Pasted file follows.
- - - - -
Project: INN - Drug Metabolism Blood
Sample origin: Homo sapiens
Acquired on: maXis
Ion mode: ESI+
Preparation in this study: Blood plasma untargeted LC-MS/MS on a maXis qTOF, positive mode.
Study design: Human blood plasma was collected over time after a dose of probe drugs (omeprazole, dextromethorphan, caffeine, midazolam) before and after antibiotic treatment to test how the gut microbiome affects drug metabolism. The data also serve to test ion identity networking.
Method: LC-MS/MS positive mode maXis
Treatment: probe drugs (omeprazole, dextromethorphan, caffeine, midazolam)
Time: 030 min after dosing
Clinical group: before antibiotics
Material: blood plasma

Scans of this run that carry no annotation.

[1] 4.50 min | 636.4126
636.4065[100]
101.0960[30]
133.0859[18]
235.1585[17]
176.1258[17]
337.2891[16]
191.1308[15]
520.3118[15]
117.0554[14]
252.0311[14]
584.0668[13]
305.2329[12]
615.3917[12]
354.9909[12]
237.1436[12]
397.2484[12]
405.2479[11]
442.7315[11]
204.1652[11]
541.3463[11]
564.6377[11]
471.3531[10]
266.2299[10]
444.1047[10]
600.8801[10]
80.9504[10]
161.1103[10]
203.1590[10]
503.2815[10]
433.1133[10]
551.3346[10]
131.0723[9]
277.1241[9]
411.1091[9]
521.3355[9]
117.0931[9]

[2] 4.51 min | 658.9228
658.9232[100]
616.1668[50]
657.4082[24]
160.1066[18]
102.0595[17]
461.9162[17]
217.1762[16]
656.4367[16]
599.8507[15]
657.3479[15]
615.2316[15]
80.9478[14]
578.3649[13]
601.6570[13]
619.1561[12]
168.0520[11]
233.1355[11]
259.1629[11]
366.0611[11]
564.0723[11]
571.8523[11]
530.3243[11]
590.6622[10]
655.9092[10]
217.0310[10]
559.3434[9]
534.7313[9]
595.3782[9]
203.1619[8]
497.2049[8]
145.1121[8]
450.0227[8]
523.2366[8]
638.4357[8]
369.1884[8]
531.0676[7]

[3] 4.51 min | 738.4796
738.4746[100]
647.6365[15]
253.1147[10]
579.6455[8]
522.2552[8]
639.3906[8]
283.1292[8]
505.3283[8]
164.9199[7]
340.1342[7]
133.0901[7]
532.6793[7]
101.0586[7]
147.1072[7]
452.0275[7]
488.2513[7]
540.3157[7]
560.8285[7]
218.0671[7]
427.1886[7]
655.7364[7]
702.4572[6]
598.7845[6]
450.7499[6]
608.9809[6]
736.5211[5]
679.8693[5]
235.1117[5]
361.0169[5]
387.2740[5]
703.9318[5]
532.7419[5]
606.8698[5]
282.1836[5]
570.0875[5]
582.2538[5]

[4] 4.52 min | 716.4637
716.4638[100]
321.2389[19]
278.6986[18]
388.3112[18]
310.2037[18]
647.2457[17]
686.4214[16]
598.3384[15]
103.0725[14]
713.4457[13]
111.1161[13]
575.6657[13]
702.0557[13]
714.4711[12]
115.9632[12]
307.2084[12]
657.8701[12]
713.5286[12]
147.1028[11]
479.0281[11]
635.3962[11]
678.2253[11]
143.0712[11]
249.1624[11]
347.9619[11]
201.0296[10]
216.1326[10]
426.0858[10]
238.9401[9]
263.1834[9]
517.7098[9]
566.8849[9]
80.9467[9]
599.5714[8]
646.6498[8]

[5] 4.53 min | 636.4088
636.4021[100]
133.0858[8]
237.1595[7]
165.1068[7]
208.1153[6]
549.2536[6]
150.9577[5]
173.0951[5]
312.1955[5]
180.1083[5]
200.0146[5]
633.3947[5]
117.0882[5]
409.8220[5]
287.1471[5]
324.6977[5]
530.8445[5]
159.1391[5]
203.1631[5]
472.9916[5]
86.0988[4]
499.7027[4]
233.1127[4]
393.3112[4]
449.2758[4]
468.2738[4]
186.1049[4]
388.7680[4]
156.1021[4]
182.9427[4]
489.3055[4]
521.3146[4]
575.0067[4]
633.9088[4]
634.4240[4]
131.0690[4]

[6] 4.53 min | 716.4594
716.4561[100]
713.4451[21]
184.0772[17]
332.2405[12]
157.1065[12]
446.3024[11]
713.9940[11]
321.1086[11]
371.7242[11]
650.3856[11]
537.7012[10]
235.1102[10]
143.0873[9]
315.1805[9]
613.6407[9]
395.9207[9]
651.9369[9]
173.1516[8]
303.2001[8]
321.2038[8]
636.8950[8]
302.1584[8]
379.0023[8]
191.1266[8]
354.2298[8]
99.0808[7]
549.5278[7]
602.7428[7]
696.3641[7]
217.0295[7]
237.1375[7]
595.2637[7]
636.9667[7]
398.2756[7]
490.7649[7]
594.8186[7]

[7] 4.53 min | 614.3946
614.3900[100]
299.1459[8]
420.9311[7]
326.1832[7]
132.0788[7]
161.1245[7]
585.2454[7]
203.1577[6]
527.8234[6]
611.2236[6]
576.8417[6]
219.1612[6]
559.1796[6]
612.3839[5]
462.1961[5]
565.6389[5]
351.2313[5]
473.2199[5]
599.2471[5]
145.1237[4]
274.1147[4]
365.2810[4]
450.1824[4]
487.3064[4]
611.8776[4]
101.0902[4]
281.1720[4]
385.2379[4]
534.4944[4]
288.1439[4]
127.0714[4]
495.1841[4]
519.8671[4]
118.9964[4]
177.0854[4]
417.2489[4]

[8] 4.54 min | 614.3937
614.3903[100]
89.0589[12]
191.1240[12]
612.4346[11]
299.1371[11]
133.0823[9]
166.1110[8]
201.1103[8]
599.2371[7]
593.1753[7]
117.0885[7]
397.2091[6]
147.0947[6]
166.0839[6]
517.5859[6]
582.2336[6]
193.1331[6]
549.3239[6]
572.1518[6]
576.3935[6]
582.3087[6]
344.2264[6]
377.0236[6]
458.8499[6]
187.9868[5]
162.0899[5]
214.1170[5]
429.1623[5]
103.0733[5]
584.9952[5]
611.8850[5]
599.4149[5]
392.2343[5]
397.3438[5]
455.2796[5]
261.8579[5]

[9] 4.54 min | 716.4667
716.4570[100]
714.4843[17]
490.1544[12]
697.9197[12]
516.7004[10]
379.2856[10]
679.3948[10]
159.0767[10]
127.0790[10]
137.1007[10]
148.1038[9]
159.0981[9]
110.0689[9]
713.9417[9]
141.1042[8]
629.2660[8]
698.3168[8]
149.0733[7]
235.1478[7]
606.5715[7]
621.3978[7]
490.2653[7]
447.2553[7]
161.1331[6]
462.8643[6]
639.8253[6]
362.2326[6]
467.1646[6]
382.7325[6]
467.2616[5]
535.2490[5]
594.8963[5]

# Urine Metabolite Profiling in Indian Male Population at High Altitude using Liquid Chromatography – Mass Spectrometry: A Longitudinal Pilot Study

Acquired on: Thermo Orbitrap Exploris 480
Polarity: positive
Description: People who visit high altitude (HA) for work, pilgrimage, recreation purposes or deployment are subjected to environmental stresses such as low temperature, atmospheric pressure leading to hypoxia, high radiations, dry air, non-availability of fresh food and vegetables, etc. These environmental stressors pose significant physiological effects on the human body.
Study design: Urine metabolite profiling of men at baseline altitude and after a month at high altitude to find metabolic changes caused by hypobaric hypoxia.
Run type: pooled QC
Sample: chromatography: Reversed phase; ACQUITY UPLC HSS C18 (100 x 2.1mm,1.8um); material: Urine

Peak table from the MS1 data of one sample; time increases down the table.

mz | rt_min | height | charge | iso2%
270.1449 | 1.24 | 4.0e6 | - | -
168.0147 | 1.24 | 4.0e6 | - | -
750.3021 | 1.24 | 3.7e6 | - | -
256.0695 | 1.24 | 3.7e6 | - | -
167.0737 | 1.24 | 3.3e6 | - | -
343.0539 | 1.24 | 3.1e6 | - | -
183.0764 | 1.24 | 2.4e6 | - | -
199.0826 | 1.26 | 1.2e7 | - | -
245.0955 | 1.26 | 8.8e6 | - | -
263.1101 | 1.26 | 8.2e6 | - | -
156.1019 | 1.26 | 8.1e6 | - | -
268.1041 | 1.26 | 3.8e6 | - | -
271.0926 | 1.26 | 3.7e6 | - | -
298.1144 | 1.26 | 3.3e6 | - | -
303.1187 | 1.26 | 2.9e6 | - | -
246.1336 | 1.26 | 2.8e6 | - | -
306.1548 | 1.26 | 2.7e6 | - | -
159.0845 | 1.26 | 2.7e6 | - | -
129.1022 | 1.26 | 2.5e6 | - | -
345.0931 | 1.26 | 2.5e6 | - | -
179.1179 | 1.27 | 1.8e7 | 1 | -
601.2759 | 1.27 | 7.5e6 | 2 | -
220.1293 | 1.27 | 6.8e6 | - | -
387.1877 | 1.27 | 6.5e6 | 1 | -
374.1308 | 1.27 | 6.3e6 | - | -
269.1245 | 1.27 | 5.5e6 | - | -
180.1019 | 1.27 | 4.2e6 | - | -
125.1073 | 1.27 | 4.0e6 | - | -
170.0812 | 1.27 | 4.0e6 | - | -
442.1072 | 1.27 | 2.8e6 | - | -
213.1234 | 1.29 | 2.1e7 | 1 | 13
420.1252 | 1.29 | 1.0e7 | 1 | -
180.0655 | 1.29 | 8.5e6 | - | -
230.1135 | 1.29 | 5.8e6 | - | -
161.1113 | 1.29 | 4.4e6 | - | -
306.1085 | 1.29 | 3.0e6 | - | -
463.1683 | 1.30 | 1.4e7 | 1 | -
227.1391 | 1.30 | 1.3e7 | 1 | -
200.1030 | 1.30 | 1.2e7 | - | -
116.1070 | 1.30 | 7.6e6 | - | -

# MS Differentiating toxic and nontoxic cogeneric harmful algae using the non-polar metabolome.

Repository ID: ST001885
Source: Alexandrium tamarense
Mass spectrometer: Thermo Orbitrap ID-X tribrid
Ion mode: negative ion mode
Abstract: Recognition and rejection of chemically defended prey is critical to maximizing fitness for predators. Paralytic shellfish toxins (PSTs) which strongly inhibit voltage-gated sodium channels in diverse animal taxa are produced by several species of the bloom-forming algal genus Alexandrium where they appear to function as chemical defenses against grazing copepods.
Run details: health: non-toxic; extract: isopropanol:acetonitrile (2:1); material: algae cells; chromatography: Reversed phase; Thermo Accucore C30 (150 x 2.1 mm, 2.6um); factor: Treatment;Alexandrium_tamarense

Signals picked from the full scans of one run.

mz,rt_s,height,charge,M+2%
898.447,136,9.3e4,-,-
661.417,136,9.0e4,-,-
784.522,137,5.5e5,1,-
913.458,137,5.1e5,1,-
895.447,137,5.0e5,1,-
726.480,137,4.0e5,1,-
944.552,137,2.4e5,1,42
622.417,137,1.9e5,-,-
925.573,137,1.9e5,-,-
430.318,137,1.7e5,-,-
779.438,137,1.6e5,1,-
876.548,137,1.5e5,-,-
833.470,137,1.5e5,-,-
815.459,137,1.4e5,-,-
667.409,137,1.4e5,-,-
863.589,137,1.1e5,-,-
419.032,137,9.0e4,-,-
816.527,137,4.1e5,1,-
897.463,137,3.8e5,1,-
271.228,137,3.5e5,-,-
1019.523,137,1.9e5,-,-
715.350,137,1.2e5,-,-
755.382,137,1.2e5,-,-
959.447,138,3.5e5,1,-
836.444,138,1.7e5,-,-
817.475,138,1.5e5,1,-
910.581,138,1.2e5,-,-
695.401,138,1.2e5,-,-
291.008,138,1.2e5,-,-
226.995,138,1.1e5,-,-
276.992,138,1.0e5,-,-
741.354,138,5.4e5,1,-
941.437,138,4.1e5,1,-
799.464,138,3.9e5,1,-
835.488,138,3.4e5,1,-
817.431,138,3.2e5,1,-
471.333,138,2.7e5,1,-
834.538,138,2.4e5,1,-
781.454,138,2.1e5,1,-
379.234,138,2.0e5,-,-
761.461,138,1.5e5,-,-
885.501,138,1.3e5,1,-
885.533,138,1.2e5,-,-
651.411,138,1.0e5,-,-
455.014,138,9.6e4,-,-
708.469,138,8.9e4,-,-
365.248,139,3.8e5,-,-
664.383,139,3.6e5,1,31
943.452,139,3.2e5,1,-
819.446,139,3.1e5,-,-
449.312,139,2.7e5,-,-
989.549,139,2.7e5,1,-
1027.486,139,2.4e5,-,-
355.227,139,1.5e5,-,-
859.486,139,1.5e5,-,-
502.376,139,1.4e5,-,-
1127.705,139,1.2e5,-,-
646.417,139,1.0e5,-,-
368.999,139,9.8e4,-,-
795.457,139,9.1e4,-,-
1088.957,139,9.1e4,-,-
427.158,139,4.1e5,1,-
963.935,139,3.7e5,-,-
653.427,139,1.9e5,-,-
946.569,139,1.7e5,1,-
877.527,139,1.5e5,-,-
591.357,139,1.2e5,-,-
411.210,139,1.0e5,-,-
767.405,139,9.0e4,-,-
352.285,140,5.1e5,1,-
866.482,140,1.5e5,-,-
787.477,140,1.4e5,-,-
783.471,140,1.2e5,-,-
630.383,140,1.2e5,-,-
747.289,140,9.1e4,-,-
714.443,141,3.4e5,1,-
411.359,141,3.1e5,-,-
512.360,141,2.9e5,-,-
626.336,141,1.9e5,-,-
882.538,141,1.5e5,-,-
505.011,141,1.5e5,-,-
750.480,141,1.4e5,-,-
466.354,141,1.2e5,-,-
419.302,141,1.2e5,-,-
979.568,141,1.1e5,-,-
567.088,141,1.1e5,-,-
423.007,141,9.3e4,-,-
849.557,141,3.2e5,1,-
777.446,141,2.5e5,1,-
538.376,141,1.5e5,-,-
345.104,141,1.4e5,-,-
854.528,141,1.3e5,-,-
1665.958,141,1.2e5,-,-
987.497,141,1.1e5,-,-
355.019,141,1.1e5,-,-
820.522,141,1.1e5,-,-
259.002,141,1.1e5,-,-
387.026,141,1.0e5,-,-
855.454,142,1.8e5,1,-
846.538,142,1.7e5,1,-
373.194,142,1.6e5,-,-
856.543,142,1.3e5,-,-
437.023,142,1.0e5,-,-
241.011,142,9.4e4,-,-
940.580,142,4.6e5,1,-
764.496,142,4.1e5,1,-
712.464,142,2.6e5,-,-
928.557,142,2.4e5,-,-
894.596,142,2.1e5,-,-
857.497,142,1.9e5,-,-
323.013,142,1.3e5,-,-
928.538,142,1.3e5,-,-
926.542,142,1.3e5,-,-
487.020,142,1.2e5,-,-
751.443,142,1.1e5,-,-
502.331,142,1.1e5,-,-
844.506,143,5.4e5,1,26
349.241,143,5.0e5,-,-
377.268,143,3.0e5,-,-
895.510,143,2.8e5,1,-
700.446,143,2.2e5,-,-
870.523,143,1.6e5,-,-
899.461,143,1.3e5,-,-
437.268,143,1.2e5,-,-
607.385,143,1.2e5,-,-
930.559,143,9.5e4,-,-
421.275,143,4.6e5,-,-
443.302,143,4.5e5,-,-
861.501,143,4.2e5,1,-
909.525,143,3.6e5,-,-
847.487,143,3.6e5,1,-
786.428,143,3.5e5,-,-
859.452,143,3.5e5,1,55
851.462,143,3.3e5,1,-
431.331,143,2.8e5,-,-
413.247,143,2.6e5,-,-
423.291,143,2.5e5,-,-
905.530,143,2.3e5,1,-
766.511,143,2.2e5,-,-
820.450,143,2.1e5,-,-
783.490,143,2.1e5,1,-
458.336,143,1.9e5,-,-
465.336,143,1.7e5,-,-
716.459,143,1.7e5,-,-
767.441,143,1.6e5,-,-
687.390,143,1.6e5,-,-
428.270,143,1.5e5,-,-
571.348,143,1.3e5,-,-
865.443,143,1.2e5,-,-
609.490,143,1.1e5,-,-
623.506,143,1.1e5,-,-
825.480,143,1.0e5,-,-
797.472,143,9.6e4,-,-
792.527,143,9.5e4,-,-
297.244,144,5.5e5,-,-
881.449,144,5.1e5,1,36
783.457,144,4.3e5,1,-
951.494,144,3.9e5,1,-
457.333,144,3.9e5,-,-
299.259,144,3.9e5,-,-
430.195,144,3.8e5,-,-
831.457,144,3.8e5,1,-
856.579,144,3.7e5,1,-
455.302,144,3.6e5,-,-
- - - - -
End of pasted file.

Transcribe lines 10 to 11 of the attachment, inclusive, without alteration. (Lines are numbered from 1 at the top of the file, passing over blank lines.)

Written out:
Clinical group: before antibiotics
Material: blood plasma